−−− BY LINDA JENKINSON −−−
Many of us dislike the end of British Summer Time and dread the shorter days but, if you’re a birdwatcher, this time of year comes with a great advantage. The shorter days mean that you can compress your birding into a few short hours making it possible to see crepuscular species, those preferring twilight, at reasonable times of the day. I’m not a morning person myself so I can now arrive at my destination at first light without having to get up too early and an added bonus is that crepuscular activity starts again in the middle of the afternoon. I can then get home before it’s time for my evening meal. The most common crepuscular bird species that can be found in Yorkshire are water rail and everyone’s favourite family, the owls.
The water rail is a shy reedbed bird belonging to the rail family, which also includes moorhen and coot. It can be heard more often in the autumn and winter months when courtship begins. Listen out for little squeaks and pig-like squeals coming from within a reedbed. To see one you’ll need to be very quiet and still, as the slightest noise and movement will send an emerging bird racing back into the cover of the reeds. Water rails feed on small fish such as sticklebacks, snails and invertebrates and can be seen feeding at the edge of a reedbed.
If you’d like to see owls, the beautiful and ghostly barn owl can be seen feeding at any time of the day or night although dawn and dusk is preferred. They are monophageous, eating only short-tailed voles, although some individuals do predate other animals when necessary, even roosting starlings. Barn owls can be seen perching on fence posts.
Little owls prefer farmland with isolated old pastures and walls. They hunt from dusk until midnight, and again before dawn. Little owls are more active on drizzly nights when they can easily hunt for worms. At other times they will eat small birds, mice, voles, moths and insects, preferably beetles. Little owls use favourite perches and will sit in the sun. They will stay in pairs all winter and begin to call around in late December or early January.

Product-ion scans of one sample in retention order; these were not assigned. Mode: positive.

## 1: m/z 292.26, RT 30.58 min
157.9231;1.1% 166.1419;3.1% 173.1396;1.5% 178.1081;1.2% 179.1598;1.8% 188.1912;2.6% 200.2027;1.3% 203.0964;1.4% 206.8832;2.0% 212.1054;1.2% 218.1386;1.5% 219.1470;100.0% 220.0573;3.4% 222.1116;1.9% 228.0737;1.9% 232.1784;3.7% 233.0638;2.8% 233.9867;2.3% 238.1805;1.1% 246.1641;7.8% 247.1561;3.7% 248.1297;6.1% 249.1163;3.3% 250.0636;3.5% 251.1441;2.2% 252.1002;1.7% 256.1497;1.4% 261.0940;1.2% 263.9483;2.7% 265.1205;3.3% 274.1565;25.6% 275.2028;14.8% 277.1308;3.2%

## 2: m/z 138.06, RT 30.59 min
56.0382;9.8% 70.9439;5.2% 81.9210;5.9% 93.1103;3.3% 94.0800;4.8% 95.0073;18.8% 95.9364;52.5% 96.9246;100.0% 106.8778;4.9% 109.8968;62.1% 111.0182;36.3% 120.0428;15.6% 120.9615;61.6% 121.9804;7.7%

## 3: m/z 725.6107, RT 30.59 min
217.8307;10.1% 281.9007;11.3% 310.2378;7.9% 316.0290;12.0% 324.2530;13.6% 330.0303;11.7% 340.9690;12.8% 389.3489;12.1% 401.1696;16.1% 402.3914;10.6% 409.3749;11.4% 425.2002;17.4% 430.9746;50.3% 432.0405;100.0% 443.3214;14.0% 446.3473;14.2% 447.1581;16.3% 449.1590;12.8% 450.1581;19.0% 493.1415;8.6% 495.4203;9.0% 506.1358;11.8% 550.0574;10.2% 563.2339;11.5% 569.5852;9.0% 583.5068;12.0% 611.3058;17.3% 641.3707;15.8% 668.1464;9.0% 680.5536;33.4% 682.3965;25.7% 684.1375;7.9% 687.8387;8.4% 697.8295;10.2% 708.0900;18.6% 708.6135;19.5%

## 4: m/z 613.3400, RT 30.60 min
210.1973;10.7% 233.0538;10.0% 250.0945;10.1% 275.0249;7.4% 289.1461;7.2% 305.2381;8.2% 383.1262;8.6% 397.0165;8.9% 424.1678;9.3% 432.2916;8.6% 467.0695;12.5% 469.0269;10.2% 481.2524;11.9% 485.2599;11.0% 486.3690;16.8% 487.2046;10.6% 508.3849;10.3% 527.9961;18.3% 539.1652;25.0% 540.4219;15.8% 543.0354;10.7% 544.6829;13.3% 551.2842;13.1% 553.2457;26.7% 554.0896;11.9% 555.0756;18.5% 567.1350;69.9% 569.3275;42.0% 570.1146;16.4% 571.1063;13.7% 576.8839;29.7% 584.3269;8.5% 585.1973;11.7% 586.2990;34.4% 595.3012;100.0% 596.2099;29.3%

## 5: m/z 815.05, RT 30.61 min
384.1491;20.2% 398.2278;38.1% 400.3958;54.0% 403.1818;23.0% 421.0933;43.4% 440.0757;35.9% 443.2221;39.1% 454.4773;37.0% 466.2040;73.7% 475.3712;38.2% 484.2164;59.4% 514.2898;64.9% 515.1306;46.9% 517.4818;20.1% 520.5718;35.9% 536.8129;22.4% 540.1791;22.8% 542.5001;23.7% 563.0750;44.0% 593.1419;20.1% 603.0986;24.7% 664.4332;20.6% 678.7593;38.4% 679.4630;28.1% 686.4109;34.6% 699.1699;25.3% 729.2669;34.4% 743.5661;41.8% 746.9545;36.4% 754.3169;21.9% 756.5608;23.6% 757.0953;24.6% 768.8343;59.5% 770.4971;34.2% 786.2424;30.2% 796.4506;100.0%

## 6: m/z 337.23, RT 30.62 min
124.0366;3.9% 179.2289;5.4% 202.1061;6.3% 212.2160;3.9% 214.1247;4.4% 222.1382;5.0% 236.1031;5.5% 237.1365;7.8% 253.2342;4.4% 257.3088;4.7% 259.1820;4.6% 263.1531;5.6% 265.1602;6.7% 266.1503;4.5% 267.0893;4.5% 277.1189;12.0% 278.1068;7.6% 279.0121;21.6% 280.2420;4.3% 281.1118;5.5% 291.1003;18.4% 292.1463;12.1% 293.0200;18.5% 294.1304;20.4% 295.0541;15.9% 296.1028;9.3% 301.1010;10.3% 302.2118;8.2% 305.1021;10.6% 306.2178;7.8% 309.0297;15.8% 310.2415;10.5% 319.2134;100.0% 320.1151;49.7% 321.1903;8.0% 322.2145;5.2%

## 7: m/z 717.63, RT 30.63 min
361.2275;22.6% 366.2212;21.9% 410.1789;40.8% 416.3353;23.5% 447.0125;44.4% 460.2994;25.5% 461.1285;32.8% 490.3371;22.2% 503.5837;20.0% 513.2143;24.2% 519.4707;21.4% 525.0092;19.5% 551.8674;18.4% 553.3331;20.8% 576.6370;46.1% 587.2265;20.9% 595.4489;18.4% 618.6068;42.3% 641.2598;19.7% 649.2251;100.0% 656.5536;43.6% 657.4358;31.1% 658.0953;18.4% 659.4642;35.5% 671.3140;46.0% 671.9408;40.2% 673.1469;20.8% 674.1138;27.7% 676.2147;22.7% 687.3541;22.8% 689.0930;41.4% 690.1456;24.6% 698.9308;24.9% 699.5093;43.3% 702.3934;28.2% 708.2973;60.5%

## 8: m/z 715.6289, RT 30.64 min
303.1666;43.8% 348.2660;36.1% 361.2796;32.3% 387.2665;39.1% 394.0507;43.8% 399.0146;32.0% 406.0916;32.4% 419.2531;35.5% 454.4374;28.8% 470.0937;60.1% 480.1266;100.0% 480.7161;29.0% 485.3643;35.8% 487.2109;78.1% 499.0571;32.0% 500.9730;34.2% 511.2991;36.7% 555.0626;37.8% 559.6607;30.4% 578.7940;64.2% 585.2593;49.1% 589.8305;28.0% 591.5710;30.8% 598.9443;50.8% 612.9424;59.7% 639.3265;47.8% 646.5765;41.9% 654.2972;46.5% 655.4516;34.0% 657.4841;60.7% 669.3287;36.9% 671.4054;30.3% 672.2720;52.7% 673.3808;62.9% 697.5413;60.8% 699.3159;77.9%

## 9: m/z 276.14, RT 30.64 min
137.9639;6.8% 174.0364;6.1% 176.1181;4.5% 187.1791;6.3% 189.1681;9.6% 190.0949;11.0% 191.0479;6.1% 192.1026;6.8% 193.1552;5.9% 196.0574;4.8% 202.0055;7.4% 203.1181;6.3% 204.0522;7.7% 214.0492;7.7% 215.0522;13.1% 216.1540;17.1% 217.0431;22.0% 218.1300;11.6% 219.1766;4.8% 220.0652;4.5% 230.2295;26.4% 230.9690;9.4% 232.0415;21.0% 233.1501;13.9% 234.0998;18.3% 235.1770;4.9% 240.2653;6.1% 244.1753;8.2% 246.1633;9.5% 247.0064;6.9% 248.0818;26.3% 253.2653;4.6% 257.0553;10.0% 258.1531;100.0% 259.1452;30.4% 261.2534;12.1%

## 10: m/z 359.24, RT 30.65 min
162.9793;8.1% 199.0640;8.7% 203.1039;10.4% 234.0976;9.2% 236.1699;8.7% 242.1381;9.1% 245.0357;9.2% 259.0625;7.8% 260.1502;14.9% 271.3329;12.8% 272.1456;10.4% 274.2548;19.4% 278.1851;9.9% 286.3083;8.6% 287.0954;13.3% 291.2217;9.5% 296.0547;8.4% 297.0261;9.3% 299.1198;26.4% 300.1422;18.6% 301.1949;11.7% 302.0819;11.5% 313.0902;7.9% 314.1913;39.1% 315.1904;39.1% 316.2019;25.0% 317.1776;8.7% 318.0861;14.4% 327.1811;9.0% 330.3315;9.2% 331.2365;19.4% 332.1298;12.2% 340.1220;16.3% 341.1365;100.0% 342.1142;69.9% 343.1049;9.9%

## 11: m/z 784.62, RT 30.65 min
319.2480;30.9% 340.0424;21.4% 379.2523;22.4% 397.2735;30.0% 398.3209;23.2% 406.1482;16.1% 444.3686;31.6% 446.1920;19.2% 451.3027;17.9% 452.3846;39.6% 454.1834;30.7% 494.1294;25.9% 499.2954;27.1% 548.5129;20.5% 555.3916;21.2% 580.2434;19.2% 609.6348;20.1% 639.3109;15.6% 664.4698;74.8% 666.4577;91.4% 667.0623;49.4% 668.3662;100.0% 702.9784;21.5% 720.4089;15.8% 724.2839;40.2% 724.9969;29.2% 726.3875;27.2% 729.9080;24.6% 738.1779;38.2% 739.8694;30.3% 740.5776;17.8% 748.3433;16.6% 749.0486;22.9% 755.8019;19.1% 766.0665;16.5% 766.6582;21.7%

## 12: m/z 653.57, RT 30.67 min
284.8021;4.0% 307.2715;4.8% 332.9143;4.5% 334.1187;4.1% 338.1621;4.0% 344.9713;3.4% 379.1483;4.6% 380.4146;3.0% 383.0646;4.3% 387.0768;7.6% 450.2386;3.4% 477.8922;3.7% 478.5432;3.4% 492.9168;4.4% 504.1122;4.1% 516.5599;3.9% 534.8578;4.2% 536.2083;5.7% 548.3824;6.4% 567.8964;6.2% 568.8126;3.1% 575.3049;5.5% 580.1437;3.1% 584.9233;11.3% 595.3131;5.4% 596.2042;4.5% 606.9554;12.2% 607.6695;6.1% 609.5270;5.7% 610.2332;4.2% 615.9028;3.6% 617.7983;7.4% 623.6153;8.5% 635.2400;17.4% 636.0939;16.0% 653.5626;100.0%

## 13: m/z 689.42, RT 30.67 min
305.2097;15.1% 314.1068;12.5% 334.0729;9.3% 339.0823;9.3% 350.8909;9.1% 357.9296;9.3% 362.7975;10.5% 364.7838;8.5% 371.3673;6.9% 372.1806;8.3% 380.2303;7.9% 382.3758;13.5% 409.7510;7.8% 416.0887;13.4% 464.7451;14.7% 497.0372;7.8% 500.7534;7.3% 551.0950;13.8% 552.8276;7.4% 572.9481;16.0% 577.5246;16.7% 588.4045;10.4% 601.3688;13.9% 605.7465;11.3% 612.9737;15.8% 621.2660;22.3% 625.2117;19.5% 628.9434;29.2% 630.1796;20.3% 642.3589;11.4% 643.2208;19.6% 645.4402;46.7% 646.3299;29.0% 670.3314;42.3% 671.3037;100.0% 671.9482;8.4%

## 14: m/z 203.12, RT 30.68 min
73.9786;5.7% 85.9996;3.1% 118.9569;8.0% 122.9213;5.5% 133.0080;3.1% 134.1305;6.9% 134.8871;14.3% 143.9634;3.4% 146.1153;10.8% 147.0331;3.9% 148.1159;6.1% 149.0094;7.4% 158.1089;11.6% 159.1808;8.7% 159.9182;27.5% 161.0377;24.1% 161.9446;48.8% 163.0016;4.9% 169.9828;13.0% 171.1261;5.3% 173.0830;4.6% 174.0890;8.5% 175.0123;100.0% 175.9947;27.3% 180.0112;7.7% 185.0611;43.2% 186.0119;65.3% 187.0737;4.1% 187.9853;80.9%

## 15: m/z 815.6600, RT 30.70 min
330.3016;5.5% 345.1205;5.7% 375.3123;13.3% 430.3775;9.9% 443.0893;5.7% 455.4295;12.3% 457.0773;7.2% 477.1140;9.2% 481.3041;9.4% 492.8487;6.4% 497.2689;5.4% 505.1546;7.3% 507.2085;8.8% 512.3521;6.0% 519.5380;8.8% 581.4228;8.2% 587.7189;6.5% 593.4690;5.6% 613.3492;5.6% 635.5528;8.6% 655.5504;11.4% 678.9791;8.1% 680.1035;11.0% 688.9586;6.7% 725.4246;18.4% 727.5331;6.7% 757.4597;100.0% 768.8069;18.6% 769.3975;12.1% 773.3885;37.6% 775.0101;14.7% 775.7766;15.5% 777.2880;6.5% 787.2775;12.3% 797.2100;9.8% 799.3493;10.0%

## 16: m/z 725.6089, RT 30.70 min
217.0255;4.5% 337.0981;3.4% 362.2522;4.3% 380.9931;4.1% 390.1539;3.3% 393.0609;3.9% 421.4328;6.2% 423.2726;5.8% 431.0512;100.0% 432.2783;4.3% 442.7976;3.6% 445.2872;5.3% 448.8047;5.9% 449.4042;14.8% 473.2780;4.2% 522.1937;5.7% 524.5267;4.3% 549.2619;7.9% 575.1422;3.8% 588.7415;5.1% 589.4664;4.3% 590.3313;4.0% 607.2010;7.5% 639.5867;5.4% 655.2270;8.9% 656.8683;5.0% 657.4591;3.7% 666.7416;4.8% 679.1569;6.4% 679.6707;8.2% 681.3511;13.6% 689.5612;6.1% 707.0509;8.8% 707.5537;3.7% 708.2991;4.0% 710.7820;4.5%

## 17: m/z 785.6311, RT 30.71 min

Tawny owls are the only true nocturnal owl in the UK. They are active just after dark until dawn and are at their most active an hour either side of midnight. They use regular perches where there is an open view of their surroundings such as holly and ivy-clad trees. During the winter months, especially around December, tawny owls engage in nocturnal courtship activity and will call to each other earlier in the day.
Short-eared owls can be seen in daylight hours hunting over rough grassland, dunes and saltmarsh. They feed mainly on voles and small birds and will often hunt from tussocks, having the ability to run quite fast on the ground before pouncing on their prey. They frequently sit and digest their food out in the open and spend part of the day roosting on the ground, sometimes on the leeward side of a tussock. They are best viewed after a period of rain. The UK population is boosted by birds migrating from Europe in the winter. They have bright yellow eyes.
Long-eared owls can be seen roosting by day in dense hawthorn scrub although they can be difficult to find and identify. They blend in well with their surroundings and have the ability to change shape from short and fat to long and thin. Their tufts can be held flat or upright and they have bright orange eyes. Long-eared owls are resident in the UK but many migrate from Europe in the winter. They hunt over moorland, scrub, clearfell and marsh. Long-ears are more nocturnal than short-ears but will feed at early dusk and late dawn.
Remember, when watching any bird, your aim is to be an observer and not to change the natural behaviour of any species. Keep your distance, stay still, quiet and hidden and hopefully you’ll be rewarded.
Linda Jenkinson teaches people about birds in and around Leeds. For details of indoor and outdoor classes email firstname.lastname@example.org or call 07778 768719. Visit www.startbirding.co.uk or Start Birding on Facebook and Twitter